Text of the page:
Arthur News School of Fish
"321/365 2018 - Peterborough, Ontario Skyline" by Suzanne Schroeter is licensed under CC BY-SA 2.0

How to Read the Budget: Housing

Written by
Irene Suvillaga
November 30, 2020
How to Read the Budget: Housing
"321/365 2018 - Peterborough, Ontario Skyline" by Suzanne Schroeter is licensed under CC BY-SA 2.0

On November 23, the 2021 Peterborough Draft Budget was approved by City Council and will be moving forward for voting on December 14. Although housing was found the number one priority during community consultations, the Social Service Division has granted 25.39%, or $21.63 million, of the total budget composed of  $85.2 million to the Housing and Homelessness sector. The budget shows a slight reduction from last year’s approved budget with a difference of 1.8% or $386,121. The sector’s services are funded by the Province, with the balanced cost shared between the City (covering 44.9%)  and the County (covering  55.1% of the cost). Homelessness programs on the other hand, are funded by enhanced municipal contributions and through the provincial Community Homelessness Prevention Initiative (CHPI). 

With an accelerating housing crisis, the issue of housing and homelessness has been granted the second largest financing under the Social Service budget, behind Ontario Works (OW) Mandatory Benefits with 38.51% or $32.81 million of the total budget. The OW Administration covers the cost of social assistance, provides support to staffing and includes programs to prepare clients for referral to locally-based employment services. These benefits are paid to OW’s clients if they meet eligibility requirements. Benefits include shelter, basic and nutritional allowance, temporary care, diabetic and surgical supplies as well as medical transportation, all which are funded entirely by the Province. 

It is clear that as the pandemic continues to hold its grip, economic instability and vulnerability have become increasingly pronounced. The ongoing gentrification and building of luxurious condos, rather than social and affordable housing, has impacted low-income populations the most by severely marginalizing and displacing them. The lack of affordable renting spaces has had long-term impacts on Peterborough's residents, its development and its culture. This is because as rents become more expensive, it deprives vulnerable residents and business owners of finding shelter and opportunities of growth in their communities. The inability to access feasible rents has been a pressing issue that continues to widen the gap between progress and stagnation. This has triggered an increase in the need of Federal government support. The need for affordable and social housing has thus forced several adjustments within the Housing and Homelessness services, undergoing significant reductions in some areas while promoting increase in others.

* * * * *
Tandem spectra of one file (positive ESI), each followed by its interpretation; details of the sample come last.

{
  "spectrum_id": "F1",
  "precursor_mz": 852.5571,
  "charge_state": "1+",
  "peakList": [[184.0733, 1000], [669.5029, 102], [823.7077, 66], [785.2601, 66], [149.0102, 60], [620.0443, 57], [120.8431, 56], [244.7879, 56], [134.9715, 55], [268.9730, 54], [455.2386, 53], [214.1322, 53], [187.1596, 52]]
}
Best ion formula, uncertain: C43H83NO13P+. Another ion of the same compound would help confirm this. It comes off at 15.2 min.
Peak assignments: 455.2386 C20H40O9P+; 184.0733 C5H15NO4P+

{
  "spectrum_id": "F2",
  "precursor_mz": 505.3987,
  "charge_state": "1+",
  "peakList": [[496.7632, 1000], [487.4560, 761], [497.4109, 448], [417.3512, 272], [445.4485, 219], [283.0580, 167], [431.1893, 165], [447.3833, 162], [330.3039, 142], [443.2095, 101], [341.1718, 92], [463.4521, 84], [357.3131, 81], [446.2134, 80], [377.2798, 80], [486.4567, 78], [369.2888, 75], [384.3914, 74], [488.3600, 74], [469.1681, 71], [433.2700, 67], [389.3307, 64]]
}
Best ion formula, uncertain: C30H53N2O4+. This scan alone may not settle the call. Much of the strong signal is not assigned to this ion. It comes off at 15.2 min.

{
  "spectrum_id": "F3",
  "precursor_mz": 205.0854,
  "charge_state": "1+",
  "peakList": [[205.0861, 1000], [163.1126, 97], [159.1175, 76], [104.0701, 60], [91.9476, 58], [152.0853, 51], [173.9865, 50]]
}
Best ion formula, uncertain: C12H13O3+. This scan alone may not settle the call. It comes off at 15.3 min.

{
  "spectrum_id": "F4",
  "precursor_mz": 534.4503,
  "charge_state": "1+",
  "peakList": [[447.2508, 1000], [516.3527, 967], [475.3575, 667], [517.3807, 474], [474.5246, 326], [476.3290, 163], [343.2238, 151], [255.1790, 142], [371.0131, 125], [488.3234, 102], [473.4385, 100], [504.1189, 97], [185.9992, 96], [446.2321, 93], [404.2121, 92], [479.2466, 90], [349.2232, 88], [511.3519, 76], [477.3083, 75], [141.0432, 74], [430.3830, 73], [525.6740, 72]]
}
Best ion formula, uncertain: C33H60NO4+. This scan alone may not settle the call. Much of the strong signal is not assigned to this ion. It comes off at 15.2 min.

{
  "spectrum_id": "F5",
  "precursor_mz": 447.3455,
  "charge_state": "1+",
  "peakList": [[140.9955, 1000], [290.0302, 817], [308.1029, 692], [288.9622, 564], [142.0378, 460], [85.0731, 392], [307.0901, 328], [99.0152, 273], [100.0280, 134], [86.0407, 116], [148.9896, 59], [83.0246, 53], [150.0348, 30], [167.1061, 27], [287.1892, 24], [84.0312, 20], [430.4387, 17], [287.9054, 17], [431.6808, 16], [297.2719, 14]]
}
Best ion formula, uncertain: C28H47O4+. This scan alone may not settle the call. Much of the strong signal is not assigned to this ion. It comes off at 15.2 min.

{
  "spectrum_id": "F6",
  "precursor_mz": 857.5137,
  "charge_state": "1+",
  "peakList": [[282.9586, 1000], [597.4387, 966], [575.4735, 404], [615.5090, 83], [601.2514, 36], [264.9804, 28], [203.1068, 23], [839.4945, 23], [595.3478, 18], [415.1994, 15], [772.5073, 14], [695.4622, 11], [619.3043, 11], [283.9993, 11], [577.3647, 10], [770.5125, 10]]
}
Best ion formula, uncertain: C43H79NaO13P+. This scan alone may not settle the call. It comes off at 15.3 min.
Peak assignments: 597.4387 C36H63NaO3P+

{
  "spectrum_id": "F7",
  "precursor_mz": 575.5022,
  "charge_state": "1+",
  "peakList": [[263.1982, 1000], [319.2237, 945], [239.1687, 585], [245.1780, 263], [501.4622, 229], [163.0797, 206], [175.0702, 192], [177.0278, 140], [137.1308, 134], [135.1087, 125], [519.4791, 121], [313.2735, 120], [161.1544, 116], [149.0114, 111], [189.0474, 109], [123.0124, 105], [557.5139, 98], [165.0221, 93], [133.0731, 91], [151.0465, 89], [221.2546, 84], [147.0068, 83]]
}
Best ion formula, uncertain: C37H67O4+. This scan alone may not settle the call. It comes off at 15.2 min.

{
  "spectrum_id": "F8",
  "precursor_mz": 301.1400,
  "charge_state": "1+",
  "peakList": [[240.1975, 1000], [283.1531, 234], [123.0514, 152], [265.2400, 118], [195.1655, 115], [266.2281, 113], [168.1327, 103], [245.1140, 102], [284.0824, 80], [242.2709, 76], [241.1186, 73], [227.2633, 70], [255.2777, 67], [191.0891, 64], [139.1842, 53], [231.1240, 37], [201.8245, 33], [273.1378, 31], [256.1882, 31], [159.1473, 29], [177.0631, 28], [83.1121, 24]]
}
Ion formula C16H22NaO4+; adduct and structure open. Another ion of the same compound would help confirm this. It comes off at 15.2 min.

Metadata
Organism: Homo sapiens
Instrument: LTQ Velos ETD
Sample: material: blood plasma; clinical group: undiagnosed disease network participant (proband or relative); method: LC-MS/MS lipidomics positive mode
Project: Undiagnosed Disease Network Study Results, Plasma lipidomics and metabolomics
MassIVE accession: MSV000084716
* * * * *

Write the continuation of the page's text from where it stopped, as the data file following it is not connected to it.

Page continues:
As the Housing and Homelessness sector’s work primarily targets the extinguishing of chronic homelessness and building housing, a significant portion of its designated budget is being used to pay for Social Housing Subsidies. Additionally the Social Service Division will continue addressing faults embedded in existing systems including the areas of affordable housing, childcare and emergency shelters, while also creating and supporting new initiatives. Though funding for the Housing and Homelessness was reduced overall, the greatest budget increase within the sector has been in the area of homelessness specifically, with an 8.0% increase in comparison to last year’s approved budget - an addition of $355,940. 

In July 2020, the council approved the review of a 10-year Housing and Homelessness Plan that seeks to end long-term homelessness and ensure quality affordable housing for all residents by 2025. The plan will be focusing adjustments such as ensuring access to Social Housing by using a wait list management strategies, as well as collaborative planning, administration and program compliance of 16 independent non-profit providers, the Peterborough Housing Corporation and homelessness programs. Other goals include a portfolio of approximately 2,000 social housing units in both the City and County. 

In regard to emergency shelters, as its usage remains high due to growing vulnerabilities experienced by individuals in part due to ongoing COVID-19 related pressures, additional funding has been conceded in order to support growing demands of shelter service availability. 

Rent supplements, a short-term income support that works as a key factor to assist and support low-income households and individual residents to retain housing, has received an increase of 2.3% . Funded with provincial and municipal funds, rent supplements are included in both Housing and Homelessness programs. Housing rent supplements have been granted $2.7 million, while Homelessness Rent Supplements have only been granted 0.2 million.  

Several of the sector’s services have nonetheless experienced a decrease in their funding. The most prominent reduction being in Housing Access Peterborough (HAP) with a -49.6% or $73,345 decrease in its designated budget for 2021. Other reductions can be found in the Special Program Funding of Ontario’s Investment in Affordable Housing (IAH) with a variance of -34.8% or $650,244 and in the budget provided to Non Profit and Native Housing Providers with a reduction of 2.1% or $150,000. 

The Housing Resource Centre, the Peterborough Housing Corporation and Delivering Opportunities for Ontario Renters (DOOR) Special Program funding have remained the same.

Arthur News School of Fish
Arthur News School of Fish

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